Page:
The key to their success, said the lead researcher, Rudolph E. Tanzi of Massachusetts General Hospital in Boston, was a suggestion by his colleague Doo Yeon Kim to grow human brain cells in a gel, where they formed networks as in an actual brain. They gave the neurons genes for Alzheimer’s disease. Within weeks they saw the hard Brillo-like clumps known as plaques and then the twisted spaghetti-like coils known as tangles — the defining features of Alzheimer’s disease.
The work, which also offers strong support for an old idea about how the disease progresses, was published in Nature on Sunday. Leading researchers said it should have a big effect.
“It is a giant step forward for the field,” said Dr. P. Murali Doraiswamy, an Alzheimer’s researcher at Duke University. “It could dramatically accelerate testing of new drug candidates.”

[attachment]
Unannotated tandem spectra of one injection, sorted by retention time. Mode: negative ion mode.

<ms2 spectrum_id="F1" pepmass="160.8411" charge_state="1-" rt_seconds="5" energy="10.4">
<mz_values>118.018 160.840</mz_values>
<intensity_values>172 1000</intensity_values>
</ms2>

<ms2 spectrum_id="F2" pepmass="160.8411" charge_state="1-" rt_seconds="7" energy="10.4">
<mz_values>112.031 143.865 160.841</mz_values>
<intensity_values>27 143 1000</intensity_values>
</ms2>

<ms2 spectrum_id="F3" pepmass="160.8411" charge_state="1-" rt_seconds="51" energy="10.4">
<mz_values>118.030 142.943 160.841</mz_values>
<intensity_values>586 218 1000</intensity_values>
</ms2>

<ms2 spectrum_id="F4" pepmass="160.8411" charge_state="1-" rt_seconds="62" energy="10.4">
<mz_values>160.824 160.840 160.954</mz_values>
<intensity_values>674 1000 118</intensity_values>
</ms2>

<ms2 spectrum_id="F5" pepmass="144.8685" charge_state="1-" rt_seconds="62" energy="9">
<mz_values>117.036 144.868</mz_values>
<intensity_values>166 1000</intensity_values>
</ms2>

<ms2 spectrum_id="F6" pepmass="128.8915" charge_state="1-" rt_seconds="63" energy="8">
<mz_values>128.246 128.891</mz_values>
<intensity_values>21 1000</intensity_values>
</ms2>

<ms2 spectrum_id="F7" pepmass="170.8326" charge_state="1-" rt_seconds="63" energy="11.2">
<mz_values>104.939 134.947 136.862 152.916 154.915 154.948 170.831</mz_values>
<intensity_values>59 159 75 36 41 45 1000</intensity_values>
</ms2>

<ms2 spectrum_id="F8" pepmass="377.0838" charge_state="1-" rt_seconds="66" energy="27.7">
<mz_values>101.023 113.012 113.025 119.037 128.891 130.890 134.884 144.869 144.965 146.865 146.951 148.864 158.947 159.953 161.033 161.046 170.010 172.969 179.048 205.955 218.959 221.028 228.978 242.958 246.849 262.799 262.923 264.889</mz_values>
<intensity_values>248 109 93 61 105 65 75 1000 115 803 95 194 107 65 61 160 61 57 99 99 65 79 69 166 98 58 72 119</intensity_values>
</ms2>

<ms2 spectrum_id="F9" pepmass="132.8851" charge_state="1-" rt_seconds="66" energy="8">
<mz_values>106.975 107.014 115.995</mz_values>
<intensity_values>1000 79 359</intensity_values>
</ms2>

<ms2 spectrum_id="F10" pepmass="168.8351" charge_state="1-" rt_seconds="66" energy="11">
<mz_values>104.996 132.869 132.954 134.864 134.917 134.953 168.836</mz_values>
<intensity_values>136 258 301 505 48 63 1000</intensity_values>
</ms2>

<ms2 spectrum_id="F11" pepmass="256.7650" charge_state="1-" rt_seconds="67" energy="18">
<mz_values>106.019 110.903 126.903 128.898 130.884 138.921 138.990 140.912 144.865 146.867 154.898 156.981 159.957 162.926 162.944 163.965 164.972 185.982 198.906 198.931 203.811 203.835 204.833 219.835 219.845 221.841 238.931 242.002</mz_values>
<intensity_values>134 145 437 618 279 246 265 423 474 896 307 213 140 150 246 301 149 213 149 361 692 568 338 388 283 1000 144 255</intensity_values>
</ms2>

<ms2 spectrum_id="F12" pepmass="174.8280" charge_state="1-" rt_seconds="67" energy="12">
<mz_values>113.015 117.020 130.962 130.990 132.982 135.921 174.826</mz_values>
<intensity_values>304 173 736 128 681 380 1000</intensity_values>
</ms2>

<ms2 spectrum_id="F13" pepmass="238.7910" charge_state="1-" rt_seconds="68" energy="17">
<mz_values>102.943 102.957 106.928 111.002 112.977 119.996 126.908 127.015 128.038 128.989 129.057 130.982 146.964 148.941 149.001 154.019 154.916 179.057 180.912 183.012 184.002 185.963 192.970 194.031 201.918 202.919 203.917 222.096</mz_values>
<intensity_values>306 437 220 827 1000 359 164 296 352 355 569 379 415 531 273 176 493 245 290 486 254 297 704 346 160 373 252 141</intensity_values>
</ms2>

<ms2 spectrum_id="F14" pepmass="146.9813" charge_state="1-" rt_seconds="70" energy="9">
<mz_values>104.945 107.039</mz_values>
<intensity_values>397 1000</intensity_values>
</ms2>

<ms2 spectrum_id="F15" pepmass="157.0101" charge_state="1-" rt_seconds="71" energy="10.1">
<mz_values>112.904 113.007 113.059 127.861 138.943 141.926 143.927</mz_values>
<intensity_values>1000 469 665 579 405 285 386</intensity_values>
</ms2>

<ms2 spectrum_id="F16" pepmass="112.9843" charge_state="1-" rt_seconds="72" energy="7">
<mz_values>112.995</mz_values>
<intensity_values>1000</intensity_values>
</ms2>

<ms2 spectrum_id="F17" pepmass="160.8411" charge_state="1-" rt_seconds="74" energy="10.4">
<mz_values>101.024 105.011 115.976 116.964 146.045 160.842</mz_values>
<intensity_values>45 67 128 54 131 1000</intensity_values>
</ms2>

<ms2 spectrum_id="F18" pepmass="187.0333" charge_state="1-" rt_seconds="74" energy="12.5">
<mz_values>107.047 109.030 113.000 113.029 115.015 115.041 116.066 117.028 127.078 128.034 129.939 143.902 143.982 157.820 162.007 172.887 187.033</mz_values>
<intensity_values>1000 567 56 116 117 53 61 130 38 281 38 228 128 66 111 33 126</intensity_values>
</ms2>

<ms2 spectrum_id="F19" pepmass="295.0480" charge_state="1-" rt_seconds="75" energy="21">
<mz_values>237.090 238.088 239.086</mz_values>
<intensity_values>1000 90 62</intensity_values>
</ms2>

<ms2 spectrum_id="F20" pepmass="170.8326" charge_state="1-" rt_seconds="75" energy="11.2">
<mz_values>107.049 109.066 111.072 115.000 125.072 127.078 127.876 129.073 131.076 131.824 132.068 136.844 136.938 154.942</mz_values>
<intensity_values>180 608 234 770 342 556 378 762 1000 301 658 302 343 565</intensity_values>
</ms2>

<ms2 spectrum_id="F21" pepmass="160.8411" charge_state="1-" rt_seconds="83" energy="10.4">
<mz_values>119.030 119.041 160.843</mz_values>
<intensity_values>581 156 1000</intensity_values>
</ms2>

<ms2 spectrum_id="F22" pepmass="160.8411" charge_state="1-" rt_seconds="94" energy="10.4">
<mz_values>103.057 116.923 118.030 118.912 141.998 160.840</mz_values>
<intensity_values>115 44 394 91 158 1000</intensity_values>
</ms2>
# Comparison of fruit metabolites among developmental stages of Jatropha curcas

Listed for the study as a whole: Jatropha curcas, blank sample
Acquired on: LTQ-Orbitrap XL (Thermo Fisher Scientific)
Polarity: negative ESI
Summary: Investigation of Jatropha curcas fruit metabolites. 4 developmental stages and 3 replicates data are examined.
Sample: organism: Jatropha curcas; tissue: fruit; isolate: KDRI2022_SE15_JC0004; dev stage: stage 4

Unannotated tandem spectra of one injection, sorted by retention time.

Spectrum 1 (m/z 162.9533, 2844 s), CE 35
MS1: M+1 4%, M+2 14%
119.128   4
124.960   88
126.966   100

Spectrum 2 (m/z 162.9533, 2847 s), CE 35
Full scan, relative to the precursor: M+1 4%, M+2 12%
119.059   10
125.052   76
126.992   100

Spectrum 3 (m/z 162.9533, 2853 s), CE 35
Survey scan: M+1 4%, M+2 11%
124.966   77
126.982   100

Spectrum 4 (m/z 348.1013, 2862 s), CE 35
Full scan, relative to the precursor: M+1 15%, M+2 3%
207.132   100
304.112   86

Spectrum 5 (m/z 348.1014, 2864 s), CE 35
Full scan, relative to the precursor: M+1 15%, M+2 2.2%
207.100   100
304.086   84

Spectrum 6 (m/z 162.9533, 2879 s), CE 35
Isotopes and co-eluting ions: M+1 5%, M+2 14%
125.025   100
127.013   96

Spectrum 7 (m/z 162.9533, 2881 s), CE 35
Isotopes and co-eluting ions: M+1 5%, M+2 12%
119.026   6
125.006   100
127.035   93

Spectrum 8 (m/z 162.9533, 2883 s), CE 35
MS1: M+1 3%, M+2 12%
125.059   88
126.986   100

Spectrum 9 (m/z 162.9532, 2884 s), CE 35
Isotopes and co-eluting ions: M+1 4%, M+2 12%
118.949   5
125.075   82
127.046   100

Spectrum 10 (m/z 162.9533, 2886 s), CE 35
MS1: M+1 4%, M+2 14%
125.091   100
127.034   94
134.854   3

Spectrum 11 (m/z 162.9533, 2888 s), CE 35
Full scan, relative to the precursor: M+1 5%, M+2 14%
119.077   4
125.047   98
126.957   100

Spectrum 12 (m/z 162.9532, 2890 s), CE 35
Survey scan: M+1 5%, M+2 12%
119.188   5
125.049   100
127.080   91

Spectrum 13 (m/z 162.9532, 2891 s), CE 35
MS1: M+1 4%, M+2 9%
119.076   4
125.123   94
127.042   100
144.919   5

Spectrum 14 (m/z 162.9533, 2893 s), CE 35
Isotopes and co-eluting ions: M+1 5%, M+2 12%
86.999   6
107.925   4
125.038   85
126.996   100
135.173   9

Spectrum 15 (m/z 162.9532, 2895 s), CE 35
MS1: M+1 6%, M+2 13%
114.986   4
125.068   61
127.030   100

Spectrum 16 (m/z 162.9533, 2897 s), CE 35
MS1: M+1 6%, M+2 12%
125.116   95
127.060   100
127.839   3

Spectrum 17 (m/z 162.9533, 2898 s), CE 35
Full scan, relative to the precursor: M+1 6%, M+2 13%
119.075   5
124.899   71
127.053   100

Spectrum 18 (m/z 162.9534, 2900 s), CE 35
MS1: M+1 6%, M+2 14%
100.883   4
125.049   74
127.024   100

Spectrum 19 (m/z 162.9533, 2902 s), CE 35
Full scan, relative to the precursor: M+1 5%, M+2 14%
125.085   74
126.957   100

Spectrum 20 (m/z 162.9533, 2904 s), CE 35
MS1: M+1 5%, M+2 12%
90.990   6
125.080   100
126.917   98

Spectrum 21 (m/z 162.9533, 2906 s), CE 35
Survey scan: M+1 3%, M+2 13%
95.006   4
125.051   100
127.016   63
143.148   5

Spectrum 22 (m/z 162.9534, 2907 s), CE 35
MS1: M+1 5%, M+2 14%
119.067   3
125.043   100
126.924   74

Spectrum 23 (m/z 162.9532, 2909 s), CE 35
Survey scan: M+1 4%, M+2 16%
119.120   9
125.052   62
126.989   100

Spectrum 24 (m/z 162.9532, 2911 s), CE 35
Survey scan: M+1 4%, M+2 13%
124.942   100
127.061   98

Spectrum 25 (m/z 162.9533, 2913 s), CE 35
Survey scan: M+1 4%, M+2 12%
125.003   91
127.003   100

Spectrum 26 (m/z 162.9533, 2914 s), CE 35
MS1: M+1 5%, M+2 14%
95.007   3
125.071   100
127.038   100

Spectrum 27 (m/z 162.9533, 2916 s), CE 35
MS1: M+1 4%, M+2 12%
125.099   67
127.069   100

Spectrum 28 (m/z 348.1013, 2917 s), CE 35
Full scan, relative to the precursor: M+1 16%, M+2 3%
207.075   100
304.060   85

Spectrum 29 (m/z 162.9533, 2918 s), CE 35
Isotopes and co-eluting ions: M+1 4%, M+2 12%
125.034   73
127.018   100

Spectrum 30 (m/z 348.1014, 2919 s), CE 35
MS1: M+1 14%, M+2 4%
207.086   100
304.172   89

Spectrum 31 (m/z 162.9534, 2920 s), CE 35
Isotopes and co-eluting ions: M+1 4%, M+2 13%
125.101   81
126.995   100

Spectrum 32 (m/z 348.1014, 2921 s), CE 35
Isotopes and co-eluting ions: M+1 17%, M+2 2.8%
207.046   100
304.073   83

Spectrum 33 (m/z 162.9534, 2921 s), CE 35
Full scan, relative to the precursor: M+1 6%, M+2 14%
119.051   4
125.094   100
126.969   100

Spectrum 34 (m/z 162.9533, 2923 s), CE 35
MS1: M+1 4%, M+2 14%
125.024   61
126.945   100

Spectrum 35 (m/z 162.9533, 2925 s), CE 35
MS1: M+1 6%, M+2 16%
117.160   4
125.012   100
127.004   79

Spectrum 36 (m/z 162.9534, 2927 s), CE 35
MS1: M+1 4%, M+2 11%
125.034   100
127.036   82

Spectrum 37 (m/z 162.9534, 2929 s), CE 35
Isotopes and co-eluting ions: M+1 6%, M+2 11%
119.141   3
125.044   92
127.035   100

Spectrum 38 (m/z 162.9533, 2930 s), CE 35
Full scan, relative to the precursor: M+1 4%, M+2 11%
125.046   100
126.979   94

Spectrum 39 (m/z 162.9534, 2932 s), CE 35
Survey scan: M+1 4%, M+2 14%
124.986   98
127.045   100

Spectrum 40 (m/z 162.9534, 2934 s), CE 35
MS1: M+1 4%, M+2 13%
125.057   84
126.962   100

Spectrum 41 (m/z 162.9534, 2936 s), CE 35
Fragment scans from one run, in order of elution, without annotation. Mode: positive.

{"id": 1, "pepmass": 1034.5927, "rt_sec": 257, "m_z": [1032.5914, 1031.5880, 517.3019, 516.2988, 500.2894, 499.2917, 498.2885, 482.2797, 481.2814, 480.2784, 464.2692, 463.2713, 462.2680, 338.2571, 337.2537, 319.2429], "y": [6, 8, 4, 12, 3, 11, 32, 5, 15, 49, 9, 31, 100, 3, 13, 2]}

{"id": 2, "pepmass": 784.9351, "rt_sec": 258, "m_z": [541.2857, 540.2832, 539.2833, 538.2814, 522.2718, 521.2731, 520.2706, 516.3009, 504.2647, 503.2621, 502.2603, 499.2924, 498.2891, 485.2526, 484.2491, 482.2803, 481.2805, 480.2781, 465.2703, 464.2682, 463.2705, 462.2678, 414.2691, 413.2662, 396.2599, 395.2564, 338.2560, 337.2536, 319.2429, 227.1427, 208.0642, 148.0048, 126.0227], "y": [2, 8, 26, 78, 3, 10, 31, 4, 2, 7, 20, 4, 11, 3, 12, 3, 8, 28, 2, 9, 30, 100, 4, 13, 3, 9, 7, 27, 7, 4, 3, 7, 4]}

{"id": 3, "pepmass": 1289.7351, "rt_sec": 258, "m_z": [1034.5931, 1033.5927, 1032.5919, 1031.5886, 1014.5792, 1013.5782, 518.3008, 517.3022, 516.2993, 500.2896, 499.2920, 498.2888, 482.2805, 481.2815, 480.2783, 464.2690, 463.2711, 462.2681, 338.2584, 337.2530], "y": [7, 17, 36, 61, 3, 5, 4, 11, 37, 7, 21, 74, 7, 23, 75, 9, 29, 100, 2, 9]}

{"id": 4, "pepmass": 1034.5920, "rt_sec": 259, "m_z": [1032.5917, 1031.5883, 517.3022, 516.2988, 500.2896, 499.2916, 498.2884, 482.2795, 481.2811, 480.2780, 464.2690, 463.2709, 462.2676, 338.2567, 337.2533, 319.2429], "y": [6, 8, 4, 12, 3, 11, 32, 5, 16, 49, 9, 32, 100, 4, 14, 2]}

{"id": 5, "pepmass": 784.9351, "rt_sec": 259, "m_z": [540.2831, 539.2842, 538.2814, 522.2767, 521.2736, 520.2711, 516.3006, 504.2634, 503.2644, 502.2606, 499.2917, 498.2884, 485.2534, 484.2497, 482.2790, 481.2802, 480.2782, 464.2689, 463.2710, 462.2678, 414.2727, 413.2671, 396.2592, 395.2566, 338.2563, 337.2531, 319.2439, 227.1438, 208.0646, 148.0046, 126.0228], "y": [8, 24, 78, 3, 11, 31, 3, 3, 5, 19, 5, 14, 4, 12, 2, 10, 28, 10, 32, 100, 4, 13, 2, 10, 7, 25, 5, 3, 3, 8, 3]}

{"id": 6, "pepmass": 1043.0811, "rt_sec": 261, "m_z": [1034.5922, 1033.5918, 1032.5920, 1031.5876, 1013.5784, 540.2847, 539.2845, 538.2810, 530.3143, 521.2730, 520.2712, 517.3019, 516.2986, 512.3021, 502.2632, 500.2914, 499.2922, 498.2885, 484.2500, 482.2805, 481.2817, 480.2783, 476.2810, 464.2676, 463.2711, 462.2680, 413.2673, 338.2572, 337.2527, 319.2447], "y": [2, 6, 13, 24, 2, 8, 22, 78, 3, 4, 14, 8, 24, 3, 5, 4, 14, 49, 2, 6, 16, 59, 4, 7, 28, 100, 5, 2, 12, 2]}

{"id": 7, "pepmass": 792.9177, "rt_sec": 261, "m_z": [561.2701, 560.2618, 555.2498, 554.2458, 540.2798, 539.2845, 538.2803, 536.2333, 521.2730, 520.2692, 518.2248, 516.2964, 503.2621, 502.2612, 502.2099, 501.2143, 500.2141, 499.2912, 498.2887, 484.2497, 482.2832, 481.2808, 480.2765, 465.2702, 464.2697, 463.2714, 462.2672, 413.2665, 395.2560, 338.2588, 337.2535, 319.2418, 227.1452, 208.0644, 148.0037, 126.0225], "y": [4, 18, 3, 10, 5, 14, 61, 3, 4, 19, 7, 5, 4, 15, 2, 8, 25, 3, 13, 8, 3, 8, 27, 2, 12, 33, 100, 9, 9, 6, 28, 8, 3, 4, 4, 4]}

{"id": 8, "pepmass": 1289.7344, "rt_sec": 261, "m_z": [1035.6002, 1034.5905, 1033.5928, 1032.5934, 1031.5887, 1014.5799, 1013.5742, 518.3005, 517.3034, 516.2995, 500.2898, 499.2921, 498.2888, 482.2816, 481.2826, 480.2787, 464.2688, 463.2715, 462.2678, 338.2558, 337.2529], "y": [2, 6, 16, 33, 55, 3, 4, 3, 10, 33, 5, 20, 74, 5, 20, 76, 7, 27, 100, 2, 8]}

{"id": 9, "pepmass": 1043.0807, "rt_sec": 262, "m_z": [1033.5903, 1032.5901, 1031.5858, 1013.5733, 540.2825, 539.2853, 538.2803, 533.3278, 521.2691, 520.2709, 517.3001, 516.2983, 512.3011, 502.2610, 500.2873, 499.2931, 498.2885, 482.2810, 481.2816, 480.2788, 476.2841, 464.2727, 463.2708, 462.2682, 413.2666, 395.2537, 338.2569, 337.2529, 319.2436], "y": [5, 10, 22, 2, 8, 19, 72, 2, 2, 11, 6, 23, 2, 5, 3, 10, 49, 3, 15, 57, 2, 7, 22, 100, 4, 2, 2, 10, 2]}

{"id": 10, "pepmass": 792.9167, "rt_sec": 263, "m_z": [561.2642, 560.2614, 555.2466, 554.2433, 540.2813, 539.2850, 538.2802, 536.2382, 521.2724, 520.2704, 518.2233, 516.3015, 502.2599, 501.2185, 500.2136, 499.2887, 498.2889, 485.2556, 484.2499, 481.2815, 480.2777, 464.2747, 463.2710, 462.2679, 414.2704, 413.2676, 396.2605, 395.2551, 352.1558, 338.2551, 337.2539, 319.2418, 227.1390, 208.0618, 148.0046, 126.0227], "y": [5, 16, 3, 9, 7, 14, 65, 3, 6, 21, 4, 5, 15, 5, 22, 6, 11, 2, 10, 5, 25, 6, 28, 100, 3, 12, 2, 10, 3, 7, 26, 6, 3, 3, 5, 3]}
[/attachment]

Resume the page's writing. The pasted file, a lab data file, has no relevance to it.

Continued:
Of course, a petri dish is not a brain, and the petri dish system lacks certain crucial components, like immune system cells, that appear to contribute to the devastation once Alzheimer’s gets started. But it allows researchers to quickly, cheaply and easily test drugs that might stop the process in the first place. The crucial step, of course, will be to see if drugs that work in this system stop Alzheimer’s in patients.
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